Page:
Closely related to the programming paradigms which have been discussed above is an emerging concept for high-level languages, such as C++, domain-specific embedded languages.
First, a domain-specific language (DSL) is defined by a set of symbols as well as by a well-defined set of rules specifying how the symbols are used to build well-formed compositions . The domain-specific part of a DSL can then be employed by a simplified grammar and an increased expressiveness. The possibility of writing code in terms close to the level of abstraction of the initial problem domain is the characteristic property of DSLs.
The next relevant issue regarding a DSL is interoperability. A possible way of dealing with interoperability is to integrate the domain-specific language into a host language, finally obtaining a domain-specific embedded language (DSEL), e.g., YACC . All software engineering tasks, such as designing, implementing, and maintaining the DSL, are reduced to implementing and maintaining a library of the host language. And more importantly, the interoperability can be enhanced to the highest level, due to the fact that both concepts are now available in one host language. All the libraries already developed and their functionality are available at the same time. To summarize, the advantages of domain-specific embedded languages are:
The advent of having multiple paradigms available in a single programming language creates new possibilities for domain-specific languages. The advantages and disadvantages of several programming paradigms and the reduction of specification and implementation effort clearly suggest the use of domain-specific embedded languages, such as reducing the stated implementation effort of the object-oriented and generic programming paradigm to . This means that the effort of building applications can be reduced to a constant effort by utilizing a DSEL without additional transformation steps. Maintenance and further development for an extra transformation tool is thereby greatly reduced, compared to, e.g., the transformation tool for Sophus . But up to now, the implementation of a DSEL for non-trivial areas is far from simple or user-oriented. Also, domain-specific languages require various mechanisms from the host languages, where the following features are almost mandatory:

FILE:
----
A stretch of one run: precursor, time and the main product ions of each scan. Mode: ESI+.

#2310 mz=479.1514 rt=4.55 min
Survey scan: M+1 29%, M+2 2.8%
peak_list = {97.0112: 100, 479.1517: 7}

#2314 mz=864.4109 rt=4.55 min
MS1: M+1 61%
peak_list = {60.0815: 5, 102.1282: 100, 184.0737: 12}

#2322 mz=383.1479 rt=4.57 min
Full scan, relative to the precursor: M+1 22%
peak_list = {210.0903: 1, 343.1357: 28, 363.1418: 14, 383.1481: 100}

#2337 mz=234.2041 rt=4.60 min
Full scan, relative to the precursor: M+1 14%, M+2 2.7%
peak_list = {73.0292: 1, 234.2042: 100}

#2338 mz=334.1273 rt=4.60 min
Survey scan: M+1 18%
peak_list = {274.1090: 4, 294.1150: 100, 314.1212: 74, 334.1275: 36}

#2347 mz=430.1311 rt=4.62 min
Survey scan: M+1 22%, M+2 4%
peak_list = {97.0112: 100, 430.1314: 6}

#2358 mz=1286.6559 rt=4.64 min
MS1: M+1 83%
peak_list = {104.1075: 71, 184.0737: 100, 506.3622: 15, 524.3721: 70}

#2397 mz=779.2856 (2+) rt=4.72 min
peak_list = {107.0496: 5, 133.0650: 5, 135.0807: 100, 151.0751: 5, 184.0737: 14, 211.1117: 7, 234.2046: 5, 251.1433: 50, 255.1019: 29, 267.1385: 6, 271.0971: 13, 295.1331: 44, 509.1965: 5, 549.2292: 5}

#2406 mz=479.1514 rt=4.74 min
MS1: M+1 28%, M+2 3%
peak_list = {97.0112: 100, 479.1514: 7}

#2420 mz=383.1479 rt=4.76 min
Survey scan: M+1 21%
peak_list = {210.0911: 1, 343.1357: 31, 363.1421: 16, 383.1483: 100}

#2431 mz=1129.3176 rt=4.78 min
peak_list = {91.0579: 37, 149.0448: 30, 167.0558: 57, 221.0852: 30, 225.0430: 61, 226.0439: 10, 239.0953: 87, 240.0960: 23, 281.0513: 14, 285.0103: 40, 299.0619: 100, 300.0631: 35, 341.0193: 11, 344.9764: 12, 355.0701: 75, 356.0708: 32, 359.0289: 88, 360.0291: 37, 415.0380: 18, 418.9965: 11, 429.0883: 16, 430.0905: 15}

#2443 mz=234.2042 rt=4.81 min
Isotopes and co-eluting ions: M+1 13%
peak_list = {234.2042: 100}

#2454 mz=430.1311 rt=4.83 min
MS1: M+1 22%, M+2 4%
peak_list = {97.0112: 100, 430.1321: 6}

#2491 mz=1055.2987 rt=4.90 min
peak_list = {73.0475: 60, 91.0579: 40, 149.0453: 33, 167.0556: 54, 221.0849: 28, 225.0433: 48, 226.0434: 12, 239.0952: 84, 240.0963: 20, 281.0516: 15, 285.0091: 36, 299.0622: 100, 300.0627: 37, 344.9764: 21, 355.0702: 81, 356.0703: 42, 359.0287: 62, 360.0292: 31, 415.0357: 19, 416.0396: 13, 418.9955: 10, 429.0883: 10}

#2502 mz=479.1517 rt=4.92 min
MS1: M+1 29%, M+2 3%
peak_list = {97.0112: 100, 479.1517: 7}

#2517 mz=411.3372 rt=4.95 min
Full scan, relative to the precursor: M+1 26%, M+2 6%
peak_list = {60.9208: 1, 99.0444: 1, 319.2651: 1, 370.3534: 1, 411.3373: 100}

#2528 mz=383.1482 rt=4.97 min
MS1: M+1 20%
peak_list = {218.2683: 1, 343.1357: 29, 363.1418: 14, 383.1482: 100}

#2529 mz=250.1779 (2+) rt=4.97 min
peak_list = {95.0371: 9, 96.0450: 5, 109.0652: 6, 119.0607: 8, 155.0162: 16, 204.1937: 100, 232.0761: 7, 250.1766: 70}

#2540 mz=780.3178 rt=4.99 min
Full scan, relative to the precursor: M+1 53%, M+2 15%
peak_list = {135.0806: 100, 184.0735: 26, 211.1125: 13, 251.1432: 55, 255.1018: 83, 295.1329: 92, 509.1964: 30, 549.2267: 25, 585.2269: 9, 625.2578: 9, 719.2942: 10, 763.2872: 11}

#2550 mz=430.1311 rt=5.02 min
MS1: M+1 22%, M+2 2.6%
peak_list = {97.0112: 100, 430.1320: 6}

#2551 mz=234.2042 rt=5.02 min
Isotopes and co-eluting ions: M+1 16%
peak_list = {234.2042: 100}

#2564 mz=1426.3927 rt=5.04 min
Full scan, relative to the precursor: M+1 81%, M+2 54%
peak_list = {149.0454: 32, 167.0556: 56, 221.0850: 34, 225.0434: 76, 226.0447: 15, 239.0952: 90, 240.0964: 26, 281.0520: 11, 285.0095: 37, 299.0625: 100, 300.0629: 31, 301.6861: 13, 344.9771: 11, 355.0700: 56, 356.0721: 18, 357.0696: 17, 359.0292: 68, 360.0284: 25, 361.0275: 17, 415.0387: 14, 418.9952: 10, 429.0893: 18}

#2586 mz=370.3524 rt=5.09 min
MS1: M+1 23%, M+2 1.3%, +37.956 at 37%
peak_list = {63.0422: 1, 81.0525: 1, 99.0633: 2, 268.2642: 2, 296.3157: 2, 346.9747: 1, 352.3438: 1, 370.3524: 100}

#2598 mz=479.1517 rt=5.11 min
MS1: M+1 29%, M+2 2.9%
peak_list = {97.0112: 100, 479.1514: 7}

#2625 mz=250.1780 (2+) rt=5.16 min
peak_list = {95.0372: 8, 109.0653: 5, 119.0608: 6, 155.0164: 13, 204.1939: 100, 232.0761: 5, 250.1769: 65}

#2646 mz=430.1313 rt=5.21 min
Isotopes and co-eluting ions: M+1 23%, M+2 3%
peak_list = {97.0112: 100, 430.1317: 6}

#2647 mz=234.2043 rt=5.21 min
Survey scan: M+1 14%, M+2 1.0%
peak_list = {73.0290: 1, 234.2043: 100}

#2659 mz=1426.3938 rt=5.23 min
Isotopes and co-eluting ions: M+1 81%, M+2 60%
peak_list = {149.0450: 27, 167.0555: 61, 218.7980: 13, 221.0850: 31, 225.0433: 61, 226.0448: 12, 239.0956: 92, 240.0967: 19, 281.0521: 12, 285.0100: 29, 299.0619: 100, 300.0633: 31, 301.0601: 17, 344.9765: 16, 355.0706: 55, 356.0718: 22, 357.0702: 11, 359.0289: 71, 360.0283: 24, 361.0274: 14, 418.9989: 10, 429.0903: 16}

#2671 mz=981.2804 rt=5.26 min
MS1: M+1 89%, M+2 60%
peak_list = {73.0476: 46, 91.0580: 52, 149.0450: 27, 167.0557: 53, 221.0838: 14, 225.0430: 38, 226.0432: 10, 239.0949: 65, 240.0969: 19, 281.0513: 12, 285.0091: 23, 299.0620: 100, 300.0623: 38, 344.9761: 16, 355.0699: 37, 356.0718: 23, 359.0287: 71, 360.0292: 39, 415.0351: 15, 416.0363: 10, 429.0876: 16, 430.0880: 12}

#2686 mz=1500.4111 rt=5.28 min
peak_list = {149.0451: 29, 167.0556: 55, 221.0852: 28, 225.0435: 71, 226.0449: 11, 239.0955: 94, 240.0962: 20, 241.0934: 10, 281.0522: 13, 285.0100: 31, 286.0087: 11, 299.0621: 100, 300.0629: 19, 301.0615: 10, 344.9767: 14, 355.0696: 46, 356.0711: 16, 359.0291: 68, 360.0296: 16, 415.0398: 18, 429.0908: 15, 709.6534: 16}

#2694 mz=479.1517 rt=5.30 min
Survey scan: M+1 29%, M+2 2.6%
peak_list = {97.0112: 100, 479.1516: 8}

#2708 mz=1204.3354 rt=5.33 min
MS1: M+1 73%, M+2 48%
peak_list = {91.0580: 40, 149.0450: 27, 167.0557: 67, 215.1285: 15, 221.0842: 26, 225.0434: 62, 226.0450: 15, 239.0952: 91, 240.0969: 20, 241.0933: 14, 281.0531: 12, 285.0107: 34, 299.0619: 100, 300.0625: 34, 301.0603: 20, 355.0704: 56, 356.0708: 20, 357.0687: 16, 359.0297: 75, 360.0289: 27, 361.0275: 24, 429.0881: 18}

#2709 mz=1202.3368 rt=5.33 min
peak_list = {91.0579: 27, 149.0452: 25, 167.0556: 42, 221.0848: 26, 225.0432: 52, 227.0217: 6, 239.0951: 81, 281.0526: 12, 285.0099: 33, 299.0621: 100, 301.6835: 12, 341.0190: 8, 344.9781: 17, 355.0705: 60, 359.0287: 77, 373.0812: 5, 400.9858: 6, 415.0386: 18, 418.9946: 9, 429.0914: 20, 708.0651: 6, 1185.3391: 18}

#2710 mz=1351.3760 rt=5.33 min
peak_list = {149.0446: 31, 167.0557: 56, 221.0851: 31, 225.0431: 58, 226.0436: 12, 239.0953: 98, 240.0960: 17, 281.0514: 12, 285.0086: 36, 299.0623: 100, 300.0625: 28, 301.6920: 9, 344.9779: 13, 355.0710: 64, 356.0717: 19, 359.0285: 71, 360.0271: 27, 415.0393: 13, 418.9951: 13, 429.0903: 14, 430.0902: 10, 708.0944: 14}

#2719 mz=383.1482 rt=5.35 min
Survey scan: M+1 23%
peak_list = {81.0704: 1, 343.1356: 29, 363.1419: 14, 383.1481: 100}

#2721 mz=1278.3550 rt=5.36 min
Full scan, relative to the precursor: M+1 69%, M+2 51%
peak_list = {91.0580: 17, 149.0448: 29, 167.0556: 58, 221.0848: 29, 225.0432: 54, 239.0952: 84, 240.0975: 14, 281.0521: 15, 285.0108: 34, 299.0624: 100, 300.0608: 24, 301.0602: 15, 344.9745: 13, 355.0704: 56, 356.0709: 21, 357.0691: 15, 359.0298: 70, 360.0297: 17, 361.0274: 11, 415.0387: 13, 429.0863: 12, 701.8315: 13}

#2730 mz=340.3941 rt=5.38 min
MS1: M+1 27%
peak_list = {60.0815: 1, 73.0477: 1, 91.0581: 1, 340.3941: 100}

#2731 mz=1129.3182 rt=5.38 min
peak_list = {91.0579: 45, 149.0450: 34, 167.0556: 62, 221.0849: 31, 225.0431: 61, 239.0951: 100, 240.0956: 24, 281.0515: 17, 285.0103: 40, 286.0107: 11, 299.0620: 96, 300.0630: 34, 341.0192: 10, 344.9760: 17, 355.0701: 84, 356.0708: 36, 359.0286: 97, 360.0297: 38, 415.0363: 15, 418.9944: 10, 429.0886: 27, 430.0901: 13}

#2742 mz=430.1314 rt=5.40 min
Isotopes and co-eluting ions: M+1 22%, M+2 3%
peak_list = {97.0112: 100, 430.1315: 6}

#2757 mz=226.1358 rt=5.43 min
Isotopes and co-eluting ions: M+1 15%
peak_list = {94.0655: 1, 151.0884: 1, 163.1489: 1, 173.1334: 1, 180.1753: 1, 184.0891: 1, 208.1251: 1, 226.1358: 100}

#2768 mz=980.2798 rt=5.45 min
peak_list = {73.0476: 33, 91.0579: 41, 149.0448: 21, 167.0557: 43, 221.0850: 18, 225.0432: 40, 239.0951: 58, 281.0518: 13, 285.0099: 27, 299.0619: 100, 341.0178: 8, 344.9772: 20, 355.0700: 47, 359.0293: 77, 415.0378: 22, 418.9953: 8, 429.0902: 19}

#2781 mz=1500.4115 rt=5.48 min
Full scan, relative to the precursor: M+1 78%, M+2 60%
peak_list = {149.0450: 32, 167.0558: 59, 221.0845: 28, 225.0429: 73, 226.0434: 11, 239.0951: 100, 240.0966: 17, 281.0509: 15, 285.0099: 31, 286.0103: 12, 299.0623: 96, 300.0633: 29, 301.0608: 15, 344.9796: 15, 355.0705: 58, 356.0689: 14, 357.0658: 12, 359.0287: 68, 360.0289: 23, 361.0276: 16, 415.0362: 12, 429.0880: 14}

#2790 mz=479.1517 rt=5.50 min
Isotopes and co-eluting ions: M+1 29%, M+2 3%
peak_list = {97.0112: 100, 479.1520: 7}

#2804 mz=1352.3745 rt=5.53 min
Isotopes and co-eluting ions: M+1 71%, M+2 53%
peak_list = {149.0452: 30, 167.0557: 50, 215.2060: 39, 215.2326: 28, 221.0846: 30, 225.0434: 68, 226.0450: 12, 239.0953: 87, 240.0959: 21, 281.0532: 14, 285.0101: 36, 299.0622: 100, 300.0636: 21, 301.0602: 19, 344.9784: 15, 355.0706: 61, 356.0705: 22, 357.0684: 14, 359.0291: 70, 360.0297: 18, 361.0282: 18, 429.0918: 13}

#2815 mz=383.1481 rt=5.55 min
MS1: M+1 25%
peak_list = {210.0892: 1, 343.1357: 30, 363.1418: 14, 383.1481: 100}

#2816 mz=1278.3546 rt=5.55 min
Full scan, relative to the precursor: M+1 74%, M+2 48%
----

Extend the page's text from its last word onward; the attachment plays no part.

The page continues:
As can be seen from the brief comparison of languages provided in
Table 4.1, only a few languages are
available which allow an efficient modeling of operators. Languages
such as Haskell were not developed with an overall high performance
approach, but they still offer the definition of new operators which
extend the built-in language syntax. Based on this overview, the only
language offering the best support for DSELs with syntactic
expressiveness as well as run-time efficiency is C++.
In addition to the great possibilities of using C++ as a host language
for a DSEL, the multi-paradigm approach offers a great degree of
freedom in the implementation of high performance scientific code and
even applications [107,108].
The main feature is the paradigm of template meta-programming of C++,
introduced in Section 4.2, which
means that a DSEL can function as an extension to the general-purpose
host language. Meta-programming and DSEL are also actively developed
An example is given next which illustrates the embedded nature of a
grammar specification in C++. The first part yields the normal grammar
specification by YACC:
Next, an example of Spirit  is given, where Spirit is an
object-oriented, recursive-descent parser and output generation
framework enabling target grammars written entirely in C++ as a DSEL.
Another advantage of the DSEL concept is the further development of compiler technology, which drastically increases the performance of high-level code. Recent performance analysis has shown that each compiler generation increases the overall run-time performance .